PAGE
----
Visitors are encouraged to bring along bottled water and snacks as there are limited facilities on the island, as well as sunscreen and bug spray. Group tours are also available, and the tours generally leave the Ocracoke Harbor twice a day, depending on both the season and weather conditions.
For an easy-going exploration of Portsmouth Island that doesn't require excessive travel or accommodation planning, the Portsmouth Island ATV Tours may be just the ticket to introduce newcomers to this relatively unheard of stretch of Outer Banks beach.
Tips and Trips for Visiting Portsmouth Island
- Bug spray is a requirement during any time of year, but is most required during the prime summer months of June, July and August. Inshore areas, such as Portsmouth village itself and parcels of maritime forest and marshes, are the most susceptible to mosquitos. That said, visitors who stick close to the ocean and the subsequent salty breezes need not worry as much, especially in the spring and fall months when the mosquito population is relatively dormant.
- Rustic campers are encouraged to bring along plenty of supplies. The staff at Morris Marina are happy to pick up essentials and deliver them back to on-island campers, however, coming to the island prepared is a key ingredients to fully enjoying a Portsmouth Island vacation.
- Be sure and mind the NPS rules and regulations, which include but are not limited to having pets leashed at all times, disposing of litter, and staying within the beach campfire guidelines. By heeding these rules, visitors can ensure the beaches will remain open for generations to come.
- Portsmouth Island has no internet and limited cell phone service, however many visitors are surprised to discover that they are able to place calls or go online even in the middle of nowhere. Be sure and bring vehicular-chargers however, as the only electric outlets on Portsmouth Island are found sparingly in the island's 20 NPS managed cabins. (Although, truth be told, many vacationers are more than happy to be cut off from the rest of the world.)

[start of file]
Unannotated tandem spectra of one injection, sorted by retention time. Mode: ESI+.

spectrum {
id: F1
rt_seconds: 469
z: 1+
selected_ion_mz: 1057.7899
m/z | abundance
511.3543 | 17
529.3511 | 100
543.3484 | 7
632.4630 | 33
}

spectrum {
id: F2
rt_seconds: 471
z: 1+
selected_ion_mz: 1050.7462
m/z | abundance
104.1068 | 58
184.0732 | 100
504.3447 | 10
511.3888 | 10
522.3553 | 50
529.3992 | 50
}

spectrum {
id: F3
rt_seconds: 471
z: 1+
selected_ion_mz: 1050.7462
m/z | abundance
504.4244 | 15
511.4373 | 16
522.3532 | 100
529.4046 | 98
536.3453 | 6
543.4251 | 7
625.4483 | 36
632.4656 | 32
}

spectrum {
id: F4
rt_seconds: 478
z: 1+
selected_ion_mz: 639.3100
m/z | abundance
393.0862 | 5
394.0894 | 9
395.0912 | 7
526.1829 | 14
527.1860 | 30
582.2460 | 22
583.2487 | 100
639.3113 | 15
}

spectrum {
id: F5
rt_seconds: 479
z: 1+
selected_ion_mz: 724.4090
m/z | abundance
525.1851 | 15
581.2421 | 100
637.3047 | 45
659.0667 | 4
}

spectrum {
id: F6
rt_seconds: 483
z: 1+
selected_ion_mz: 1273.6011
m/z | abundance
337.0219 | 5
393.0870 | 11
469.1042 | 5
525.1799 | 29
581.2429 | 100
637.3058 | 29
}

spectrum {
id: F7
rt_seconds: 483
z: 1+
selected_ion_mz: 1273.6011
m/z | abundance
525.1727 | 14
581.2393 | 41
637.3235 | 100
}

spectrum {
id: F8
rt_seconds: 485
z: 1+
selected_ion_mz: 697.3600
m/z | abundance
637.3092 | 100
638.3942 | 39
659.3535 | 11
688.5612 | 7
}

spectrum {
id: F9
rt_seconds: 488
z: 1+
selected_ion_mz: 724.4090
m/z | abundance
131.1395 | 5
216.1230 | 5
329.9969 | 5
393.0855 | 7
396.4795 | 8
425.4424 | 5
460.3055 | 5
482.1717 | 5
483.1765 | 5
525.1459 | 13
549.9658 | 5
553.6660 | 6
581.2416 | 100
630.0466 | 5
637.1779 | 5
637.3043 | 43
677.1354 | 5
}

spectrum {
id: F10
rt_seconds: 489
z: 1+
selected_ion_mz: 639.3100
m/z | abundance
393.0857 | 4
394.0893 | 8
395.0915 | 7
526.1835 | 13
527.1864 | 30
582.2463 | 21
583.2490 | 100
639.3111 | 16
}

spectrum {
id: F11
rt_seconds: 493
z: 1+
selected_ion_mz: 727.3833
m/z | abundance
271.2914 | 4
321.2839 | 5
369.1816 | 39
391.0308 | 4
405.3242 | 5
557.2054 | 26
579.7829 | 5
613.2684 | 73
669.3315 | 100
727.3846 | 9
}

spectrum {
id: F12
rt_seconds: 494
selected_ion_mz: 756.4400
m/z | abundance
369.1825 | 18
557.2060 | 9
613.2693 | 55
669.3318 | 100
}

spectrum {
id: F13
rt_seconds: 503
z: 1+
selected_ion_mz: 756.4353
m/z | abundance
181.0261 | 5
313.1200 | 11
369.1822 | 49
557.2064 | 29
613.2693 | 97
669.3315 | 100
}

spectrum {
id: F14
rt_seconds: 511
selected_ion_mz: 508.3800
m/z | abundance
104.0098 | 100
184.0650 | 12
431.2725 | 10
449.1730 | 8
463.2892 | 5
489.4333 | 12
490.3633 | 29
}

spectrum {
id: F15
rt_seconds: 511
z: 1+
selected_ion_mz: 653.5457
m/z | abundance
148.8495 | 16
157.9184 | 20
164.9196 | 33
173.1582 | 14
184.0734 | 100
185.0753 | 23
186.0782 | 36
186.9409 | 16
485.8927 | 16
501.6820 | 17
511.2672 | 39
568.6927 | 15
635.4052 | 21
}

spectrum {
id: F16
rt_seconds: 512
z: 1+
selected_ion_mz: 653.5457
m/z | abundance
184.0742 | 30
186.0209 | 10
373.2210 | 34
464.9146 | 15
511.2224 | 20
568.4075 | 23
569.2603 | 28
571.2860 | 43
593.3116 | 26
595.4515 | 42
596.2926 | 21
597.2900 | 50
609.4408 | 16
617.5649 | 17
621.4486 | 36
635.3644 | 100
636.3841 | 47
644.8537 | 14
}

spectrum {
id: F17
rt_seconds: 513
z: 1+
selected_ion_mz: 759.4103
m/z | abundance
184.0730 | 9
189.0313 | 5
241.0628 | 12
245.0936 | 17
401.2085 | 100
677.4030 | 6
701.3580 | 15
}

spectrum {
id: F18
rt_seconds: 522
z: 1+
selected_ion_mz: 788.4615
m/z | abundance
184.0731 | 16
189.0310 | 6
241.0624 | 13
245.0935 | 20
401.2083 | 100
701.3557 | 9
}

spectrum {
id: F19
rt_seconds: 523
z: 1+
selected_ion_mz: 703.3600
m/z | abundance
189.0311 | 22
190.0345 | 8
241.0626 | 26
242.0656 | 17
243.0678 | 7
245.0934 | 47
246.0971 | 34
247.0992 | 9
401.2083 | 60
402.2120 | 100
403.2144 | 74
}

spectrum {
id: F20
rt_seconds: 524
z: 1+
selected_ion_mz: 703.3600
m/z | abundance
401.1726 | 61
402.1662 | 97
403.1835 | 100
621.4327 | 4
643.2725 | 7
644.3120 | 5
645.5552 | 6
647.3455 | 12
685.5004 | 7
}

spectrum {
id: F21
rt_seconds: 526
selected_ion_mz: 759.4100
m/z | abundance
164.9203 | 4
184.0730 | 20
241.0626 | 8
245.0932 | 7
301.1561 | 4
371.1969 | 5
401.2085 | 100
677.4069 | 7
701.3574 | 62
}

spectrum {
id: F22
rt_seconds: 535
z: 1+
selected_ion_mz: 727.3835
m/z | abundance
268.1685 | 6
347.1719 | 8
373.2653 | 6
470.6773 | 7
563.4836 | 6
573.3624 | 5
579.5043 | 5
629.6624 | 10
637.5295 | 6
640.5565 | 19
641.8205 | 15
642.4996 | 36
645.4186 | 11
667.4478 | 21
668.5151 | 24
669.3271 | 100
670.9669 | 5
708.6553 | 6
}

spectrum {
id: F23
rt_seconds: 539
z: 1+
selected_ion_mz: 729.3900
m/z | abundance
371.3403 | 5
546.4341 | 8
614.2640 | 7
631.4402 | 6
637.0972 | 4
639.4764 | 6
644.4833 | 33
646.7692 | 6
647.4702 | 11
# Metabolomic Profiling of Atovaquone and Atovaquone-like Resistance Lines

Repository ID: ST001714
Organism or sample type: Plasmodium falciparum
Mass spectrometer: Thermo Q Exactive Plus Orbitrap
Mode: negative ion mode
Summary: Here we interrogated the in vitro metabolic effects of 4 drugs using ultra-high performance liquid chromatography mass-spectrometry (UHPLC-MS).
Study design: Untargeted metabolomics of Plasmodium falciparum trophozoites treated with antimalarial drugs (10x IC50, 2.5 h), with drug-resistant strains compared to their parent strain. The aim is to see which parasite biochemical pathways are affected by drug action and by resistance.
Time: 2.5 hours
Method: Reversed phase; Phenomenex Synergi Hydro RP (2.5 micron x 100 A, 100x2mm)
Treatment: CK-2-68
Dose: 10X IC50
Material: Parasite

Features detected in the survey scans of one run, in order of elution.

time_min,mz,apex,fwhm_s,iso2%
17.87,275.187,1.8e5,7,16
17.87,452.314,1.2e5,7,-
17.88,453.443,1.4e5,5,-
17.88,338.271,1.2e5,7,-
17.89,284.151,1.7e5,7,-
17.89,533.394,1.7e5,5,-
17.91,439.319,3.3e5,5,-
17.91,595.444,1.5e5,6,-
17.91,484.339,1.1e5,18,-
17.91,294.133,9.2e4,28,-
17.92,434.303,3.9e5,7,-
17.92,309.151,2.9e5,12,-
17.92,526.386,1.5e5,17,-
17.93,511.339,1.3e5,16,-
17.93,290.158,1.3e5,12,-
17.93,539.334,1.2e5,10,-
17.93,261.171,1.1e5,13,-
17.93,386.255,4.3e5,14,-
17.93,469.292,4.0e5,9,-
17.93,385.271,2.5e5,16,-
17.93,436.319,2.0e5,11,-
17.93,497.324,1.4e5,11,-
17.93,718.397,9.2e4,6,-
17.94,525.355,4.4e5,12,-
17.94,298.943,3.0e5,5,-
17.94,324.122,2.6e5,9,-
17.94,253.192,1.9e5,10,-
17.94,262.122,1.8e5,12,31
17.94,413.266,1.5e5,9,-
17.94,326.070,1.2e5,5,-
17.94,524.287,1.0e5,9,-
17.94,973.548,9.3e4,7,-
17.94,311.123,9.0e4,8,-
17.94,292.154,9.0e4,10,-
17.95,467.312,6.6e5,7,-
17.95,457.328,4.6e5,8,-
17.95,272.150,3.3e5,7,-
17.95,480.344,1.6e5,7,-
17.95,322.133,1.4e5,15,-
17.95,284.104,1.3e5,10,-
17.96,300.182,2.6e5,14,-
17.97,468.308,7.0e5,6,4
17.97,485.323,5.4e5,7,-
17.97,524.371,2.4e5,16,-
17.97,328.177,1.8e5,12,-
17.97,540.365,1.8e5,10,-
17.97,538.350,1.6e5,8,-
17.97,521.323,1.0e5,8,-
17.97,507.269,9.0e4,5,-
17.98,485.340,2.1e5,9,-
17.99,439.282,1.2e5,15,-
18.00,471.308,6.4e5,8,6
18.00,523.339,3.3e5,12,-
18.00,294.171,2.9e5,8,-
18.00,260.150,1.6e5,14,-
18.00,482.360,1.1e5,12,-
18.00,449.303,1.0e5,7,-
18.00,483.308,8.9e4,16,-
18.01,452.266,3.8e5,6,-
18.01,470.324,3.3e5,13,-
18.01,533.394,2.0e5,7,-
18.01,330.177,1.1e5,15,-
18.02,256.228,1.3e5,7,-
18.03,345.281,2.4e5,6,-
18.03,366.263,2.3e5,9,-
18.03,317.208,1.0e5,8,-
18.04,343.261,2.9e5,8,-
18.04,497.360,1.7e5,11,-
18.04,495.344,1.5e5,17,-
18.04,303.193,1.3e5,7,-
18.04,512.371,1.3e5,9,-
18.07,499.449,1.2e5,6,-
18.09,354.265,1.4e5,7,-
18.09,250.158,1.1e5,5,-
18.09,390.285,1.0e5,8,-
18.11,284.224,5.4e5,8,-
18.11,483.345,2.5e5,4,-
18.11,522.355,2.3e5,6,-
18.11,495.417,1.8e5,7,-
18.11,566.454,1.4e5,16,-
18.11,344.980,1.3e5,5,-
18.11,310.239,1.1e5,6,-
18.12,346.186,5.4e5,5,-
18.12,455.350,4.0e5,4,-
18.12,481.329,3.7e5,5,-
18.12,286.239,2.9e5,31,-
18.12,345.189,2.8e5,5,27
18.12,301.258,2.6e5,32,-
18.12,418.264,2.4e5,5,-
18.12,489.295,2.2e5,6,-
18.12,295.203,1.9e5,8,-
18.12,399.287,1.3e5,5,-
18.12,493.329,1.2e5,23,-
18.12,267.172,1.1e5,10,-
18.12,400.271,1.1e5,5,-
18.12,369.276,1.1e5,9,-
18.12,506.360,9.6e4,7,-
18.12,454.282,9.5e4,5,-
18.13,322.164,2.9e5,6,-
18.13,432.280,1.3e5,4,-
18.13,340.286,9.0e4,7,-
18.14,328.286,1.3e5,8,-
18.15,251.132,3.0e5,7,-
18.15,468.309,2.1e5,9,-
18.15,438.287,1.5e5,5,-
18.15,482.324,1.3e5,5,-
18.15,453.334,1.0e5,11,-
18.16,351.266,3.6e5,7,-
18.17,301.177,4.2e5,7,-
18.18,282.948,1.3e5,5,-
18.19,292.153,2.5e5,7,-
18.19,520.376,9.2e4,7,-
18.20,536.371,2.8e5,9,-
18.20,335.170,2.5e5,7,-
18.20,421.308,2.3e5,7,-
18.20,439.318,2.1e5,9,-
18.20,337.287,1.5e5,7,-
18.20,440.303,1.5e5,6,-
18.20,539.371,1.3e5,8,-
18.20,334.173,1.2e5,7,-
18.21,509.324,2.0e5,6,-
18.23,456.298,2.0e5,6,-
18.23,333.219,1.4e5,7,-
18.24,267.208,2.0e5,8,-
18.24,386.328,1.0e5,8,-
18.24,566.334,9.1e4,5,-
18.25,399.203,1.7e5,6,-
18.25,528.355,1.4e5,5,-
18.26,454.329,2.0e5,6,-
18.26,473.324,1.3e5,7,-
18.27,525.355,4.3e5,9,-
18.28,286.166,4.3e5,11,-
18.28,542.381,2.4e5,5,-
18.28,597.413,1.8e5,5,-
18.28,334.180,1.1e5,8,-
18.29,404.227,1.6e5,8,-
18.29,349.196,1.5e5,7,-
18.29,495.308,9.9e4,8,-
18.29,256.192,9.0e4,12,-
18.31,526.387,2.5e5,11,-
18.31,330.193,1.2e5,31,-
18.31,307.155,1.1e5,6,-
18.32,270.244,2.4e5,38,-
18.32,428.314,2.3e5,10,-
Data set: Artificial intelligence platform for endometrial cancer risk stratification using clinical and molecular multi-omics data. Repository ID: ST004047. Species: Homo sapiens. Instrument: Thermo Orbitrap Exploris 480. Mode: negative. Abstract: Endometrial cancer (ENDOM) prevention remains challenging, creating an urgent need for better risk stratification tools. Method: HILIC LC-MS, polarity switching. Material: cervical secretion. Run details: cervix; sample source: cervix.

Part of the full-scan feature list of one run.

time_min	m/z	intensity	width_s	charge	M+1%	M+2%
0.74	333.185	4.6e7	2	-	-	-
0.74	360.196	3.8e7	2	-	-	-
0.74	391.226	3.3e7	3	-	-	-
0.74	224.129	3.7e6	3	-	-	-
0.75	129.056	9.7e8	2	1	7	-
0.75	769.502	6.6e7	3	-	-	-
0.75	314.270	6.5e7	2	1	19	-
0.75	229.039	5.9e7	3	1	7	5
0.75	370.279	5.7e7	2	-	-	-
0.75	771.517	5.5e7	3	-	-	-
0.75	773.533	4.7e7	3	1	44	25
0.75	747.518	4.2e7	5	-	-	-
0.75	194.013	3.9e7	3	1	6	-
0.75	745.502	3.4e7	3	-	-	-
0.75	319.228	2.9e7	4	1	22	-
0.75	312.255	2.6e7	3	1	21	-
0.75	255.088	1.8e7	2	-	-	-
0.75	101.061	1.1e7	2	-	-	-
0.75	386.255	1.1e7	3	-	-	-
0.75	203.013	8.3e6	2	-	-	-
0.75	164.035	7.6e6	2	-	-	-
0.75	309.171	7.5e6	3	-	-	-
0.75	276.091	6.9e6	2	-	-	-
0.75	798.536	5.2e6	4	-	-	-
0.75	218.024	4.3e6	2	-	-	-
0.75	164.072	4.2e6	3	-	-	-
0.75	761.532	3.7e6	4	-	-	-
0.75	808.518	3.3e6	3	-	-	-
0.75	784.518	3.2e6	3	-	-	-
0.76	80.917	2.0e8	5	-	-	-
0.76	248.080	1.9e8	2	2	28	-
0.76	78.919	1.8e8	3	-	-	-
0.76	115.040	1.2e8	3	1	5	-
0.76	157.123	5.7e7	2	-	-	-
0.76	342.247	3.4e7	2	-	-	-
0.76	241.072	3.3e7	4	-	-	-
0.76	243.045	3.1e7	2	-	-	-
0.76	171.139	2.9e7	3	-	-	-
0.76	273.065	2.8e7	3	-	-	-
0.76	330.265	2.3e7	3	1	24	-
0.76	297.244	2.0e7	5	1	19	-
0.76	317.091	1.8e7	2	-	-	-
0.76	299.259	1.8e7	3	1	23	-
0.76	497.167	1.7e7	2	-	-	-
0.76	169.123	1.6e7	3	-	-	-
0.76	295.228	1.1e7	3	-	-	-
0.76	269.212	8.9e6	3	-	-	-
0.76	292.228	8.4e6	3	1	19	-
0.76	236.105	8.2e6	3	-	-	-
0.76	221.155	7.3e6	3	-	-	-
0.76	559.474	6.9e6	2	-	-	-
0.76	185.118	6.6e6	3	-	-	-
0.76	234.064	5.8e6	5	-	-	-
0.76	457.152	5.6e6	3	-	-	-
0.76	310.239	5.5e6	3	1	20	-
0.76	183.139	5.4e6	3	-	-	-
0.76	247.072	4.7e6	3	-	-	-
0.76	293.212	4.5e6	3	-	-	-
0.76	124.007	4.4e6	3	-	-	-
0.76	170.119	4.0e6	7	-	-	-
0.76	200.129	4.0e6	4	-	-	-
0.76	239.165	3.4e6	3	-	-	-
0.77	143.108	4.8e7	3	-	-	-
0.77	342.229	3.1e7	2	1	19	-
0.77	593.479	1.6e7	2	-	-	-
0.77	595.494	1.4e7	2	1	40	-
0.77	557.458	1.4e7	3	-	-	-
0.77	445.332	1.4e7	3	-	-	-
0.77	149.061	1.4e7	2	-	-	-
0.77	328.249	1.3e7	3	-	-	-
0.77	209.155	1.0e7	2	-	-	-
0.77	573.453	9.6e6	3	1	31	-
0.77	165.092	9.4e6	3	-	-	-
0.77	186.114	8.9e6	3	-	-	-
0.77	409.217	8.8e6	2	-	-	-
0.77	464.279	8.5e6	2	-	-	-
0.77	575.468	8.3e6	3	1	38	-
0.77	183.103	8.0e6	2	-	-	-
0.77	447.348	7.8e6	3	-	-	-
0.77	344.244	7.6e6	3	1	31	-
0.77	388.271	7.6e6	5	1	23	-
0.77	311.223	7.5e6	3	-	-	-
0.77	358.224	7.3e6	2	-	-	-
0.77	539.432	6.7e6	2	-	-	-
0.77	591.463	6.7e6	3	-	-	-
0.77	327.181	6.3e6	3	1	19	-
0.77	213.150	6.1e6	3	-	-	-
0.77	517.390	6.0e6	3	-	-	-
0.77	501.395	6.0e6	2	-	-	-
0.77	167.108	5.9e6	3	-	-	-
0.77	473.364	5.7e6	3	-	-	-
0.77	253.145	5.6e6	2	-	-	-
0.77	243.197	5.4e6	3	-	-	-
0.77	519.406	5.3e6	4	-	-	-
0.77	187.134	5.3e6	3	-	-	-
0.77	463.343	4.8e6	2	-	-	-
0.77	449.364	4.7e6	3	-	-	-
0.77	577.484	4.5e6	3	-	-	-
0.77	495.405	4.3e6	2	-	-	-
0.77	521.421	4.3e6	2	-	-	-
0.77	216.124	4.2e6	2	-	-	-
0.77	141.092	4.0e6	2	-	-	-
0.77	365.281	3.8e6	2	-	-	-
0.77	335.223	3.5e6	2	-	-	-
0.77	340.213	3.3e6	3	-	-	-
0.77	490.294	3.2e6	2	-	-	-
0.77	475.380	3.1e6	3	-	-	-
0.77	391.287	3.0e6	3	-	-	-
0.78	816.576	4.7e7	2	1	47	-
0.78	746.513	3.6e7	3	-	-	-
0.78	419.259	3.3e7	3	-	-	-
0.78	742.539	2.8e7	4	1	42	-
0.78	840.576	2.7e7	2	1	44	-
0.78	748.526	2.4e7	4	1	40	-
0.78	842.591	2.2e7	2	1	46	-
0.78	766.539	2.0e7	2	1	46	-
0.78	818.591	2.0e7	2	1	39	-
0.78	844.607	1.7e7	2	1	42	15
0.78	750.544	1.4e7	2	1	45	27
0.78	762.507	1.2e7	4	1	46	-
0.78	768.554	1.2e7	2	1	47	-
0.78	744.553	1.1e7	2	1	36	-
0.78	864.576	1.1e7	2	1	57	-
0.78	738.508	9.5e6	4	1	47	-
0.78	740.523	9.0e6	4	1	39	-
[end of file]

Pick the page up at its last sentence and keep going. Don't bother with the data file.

- Bring plenty of coolers for fish, and plenty of bags for shells. Many first-time vacationers are surprised at the number of exceptional catches both on and off the shore that they reel in, and sometimes find themselves throwing away food and supplies to make room for their newly discovered treasures. Allot a large space in the truck or the ATV to ensure that all of your finds are able to travel across Ocracoke inlet with you and find a permanent place back home.
Portsmouth Island can often be a literally off-the-map destination for most Outer Banks vacationers. Located just south of Ocracoke Island, and with no businesses, restaurants, or shops to speak of, it's understandable the visitors who are new to the Outer Banks regions have never heard of this delicate parcel of North Carolina coastline.
However, adventurous vacationers who love a wide-open landscape to pitch a tent, in addition to dedicated fishermen and shell seekers, will find Portsmouth Island a vacation dream come true. With miles of undeveloped shoreline to explore, and a bit of history thrown in within the confines of the fantastically-preserved Portsmouth Village, this is one beach vacation destination that is completely unique, wild, and completely beloved by its loyal sect of vacationers.
Like every other section and region of the Outer Banks, Portsmouth Island has its devout followers, and all it takes is a visit or two to determine if you're continually in a PI sort of mind.